The Cute Gardener and I tend to make up our own rituals for the holidays that the majority of the Western world otherwise celebrates in unison. It isn’t that we’re not patriotic that makes us eschew Fourth of July fireworks for crab and duck in underground Chinatown restaurants or that makes us ignore the Valentine’s romantic dinner crowds in lieu of our own private cooking sessions, wine tasting and LEGO making evenings at home. It’s just that we’re both inclined to make up our own road together filled with customs created that matter to us and don’t conform to the norm. There’s something special knowing that nobody else is honoring a day in quite the same way we are.
So instead of following the newspaper’s guidance on making gourmet peeps at home or following the crowds to the beaches, churches and parks to partake in colored egg hunts we like to spend Easter morning strolling lazily to some restaurant that we’ve always wanted to try. Today, it was Cora’s Coffee Shop, located a block from the beach in Santa Monica. In true adventurous fashion, we opted for a seat at the bar so we could watch the three cooks in their chaotic line dance of delivering up dishes to a packed crowd. Cora’s is unusual in that it’s one third gourmet egg and breakfast joint, one third upscale coffee shop and one third Italian specialty restaurant gaining inspiration and dishes from its sister property, the pricey Capo Restaurant next door. We didn’t want to shell out the big bucks to Capo for dinner until we tried a few of the Italian items that were being offered for half price or less at Cora’s.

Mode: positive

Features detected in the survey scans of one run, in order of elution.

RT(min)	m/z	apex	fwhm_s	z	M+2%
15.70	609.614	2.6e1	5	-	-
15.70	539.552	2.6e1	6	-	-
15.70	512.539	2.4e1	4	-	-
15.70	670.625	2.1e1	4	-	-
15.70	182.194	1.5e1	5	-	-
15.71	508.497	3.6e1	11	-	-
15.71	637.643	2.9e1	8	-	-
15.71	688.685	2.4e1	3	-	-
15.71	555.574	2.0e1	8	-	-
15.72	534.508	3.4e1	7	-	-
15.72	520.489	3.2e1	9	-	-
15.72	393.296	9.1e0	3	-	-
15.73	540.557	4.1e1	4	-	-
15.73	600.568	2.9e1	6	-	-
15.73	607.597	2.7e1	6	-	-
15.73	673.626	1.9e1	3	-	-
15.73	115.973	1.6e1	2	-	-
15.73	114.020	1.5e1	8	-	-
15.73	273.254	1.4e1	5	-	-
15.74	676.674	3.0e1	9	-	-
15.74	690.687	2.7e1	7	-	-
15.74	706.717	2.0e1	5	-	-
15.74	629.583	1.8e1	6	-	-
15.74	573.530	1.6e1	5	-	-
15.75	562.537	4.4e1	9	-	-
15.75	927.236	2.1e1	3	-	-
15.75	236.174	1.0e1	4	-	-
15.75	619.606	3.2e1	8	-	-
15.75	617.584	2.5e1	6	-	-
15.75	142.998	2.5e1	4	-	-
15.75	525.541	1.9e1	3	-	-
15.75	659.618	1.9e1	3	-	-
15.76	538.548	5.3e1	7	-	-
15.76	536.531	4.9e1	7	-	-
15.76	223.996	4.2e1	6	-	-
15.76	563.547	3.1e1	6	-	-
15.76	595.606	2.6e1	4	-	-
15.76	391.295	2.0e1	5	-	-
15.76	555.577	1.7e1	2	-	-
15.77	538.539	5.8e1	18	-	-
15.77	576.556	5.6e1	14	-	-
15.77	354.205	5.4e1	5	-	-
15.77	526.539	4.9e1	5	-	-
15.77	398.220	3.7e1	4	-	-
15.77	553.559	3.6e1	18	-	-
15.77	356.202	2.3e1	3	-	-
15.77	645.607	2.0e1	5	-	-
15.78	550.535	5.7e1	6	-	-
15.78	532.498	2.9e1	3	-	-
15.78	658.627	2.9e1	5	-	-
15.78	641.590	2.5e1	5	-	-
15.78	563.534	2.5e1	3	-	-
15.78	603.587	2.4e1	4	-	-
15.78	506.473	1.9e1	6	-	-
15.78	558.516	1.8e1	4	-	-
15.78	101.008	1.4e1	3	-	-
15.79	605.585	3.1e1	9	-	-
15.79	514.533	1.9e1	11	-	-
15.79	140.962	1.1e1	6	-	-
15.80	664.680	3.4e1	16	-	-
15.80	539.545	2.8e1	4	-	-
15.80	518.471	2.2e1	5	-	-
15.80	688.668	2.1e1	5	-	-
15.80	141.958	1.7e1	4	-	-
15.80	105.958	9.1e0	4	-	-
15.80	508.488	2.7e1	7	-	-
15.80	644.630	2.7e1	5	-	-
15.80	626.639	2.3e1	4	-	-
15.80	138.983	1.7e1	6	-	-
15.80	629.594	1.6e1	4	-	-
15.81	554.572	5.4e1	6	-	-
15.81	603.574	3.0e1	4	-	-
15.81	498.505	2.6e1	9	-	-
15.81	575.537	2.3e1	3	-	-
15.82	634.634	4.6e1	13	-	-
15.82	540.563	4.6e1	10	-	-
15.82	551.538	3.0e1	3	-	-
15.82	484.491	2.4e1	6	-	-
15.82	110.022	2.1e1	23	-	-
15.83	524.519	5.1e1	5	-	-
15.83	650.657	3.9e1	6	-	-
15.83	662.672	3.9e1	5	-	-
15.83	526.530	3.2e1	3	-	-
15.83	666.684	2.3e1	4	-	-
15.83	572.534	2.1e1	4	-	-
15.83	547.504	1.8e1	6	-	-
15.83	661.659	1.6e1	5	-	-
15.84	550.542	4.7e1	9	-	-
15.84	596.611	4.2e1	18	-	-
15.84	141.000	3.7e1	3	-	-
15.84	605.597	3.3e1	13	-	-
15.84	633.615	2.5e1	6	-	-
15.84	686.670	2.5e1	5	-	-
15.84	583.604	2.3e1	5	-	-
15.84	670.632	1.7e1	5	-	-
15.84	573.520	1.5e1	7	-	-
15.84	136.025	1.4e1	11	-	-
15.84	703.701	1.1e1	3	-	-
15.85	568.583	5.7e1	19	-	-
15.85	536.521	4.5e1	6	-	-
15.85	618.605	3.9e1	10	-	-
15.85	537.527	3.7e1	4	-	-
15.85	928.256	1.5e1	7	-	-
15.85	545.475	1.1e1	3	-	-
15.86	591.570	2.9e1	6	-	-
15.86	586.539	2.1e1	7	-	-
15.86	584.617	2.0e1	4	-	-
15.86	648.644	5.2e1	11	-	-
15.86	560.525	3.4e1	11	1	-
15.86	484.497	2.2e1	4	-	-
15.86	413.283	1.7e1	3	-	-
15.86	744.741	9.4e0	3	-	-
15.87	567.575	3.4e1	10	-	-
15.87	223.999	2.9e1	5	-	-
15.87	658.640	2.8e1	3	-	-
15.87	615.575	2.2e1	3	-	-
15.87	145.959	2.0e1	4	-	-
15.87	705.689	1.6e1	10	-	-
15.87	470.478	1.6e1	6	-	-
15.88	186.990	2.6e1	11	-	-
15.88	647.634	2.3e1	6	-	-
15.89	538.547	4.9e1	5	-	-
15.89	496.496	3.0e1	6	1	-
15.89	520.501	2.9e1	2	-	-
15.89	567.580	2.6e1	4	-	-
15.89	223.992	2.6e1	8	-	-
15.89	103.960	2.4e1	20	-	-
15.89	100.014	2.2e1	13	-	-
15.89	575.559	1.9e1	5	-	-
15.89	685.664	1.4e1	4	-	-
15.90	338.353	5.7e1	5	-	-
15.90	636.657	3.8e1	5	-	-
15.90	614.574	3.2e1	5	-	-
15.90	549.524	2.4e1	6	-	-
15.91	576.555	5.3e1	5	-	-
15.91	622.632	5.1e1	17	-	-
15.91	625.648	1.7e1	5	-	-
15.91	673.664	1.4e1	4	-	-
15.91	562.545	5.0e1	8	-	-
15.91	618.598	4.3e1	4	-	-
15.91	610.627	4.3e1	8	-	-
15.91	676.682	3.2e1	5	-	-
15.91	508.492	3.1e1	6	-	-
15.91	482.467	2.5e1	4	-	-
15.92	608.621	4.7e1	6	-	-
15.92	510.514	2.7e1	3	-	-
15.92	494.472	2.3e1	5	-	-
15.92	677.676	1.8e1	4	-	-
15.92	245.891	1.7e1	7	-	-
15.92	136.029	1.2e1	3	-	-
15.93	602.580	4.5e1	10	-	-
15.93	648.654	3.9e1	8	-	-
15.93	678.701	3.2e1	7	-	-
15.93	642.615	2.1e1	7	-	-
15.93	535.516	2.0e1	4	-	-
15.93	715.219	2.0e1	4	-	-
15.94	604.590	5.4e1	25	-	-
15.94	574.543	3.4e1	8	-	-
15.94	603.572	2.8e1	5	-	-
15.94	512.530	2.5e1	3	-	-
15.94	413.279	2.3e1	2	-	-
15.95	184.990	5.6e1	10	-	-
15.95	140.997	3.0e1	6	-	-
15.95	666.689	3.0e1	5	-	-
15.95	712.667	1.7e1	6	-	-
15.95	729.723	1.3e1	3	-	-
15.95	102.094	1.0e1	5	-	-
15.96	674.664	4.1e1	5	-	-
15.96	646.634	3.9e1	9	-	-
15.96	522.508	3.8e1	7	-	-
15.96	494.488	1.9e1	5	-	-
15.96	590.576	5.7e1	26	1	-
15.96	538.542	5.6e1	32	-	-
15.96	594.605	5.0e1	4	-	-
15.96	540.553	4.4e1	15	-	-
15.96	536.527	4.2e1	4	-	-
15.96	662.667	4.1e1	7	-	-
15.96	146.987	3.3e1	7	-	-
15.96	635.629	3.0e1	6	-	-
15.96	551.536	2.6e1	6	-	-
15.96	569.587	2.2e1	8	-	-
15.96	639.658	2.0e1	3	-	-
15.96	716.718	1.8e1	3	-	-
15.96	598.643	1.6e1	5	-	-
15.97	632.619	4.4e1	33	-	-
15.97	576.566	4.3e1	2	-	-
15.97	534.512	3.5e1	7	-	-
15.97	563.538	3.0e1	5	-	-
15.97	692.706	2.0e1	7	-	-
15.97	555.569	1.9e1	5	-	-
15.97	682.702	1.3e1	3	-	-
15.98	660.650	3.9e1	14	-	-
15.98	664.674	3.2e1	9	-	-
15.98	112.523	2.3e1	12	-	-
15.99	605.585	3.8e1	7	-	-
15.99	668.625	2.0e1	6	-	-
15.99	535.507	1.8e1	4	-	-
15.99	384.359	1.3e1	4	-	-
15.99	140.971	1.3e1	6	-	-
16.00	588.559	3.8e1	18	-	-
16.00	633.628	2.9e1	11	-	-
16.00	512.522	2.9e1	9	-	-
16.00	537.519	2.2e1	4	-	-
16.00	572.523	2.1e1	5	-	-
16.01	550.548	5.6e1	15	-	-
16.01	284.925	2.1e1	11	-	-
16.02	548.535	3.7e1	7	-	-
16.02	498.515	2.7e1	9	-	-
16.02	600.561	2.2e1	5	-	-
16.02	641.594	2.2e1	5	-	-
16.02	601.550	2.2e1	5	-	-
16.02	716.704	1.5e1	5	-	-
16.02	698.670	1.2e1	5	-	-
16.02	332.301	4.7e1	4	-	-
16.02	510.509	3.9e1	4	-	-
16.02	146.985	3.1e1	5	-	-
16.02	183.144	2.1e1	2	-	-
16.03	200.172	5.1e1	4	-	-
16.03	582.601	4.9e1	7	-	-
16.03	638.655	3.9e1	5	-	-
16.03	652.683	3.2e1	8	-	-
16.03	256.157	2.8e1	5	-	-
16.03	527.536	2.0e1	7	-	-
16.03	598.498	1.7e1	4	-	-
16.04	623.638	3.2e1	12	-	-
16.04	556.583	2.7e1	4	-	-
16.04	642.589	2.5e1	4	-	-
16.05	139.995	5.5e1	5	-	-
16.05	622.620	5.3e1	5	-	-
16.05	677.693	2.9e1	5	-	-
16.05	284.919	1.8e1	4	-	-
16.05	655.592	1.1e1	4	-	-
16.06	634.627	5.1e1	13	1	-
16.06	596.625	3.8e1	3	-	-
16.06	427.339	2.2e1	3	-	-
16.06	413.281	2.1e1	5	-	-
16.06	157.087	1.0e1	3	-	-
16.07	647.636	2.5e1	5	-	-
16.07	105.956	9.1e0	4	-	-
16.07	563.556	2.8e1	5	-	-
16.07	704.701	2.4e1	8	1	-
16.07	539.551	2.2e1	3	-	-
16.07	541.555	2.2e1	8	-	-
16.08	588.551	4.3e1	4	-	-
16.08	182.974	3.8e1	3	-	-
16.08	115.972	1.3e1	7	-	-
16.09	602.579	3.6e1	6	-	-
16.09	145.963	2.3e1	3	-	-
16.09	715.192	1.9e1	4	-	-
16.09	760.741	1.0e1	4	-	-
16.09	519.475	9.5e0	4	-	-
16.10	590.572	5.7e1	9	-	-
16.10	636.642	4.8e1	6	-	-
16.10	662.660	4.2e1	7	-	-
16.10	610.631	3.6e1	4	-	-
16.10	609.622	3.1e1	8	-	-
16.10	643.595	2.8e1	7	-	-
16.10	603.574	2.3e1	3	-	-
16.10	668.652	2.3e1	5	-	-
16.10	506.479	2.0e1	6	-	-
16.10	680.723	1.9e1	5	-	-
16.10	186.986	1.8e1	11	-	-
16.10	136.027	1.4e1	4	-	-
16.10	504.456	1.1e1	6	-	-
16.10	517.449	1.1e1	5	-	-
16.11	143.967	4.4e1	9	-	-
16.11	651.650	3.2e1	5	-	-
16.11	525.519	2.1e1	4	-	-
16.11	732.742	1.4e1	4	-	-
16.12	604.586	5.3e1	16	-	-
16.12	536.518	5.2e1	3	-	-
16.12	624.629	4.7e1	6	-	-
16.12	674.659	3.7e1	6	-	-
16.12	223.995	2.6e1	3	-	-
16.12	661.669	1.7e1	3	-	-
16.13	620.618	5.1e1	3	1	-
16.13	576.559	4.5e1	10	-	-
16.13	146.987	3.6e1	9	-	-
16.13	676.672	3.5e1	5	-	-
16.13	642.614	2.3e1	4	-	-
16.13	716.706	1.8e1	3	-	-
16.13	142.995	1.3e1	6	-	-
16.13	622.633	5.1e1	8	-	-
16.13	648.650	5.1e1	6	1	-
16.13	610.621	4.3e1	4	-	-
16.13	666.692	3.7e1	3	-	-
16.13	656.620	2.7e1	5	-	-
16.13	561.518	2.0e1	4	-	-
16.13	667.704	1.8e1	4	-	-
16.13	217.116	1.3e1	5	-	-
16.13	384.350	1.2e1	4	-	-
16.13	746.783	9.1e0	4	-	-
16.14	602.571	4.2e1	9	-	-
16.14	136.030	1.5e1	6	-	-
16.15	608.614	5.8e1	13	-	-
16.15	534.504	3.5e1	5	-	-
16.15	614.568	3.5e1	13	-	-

From our position at the counter we gained an appreciation for what makes Cora’s a little offbeat and unique. Pancakes that first looked ordinary and mixed from boxes of Bisquick soon were peppered with organic blueberries, buckwheat or cranberries into high and fluffy disks waiting hot slabs of butter. Eggs poached to perfection were laid on beds of creamed spinach laden brioche slices. A massive, four-inch thick frittata was studded with soft lumps of potato and gleaming slivers of tender carrot. Freshly squeezed orange juice was poured room temperature and tangy into plastic oval cups. Plump tomatoes, bruised and full of character, were chopped in rustic chunks atop toast with large globules of silken burrata. Large tubes of rigatoni were tossed in buttery tomato sauce and strewn with fresh herbs. It was highly entertaining watching the hectic show around the stove and we hardly noticed the large amount of time that passed before our own plates were handed to us across the gleaming case full of flaky croissants, poppy seed muffins and gooey sticky buns. An air of do-it-yourself cuisine peppered with distinctive and special touches lent a favorable hue to our opinion of the place.
The CG ordered polenta with Italian sausage and although the polenta was poured from a Whole Foods-type plastic bag to cook in a pan, the quality burrata that was added made it milky and hearty. My lamb ragu over chunky al dente bucatini was comforting and warm, even if it was smothered in too much truffle oil. I agree with most of the top chefs today who say that truffle oil should be banished from the markets, as it is not the true essence of the miraculous and elusive fungi but a flavored rendition of a trend that overpowers everything in its wake. But despite this small error in execution, our time there was memorable because of the birds-eye view of a bustling kitchen that never stopped and was earnest in its attempt to please the ocean side masses.
Walking home along the water full of pasta was a moment to cherish as the mobs on the sand folded up their pastel colored table cloths and lugged bags full of candy to their cars. It felt good to be on the side of those who make life up as they go.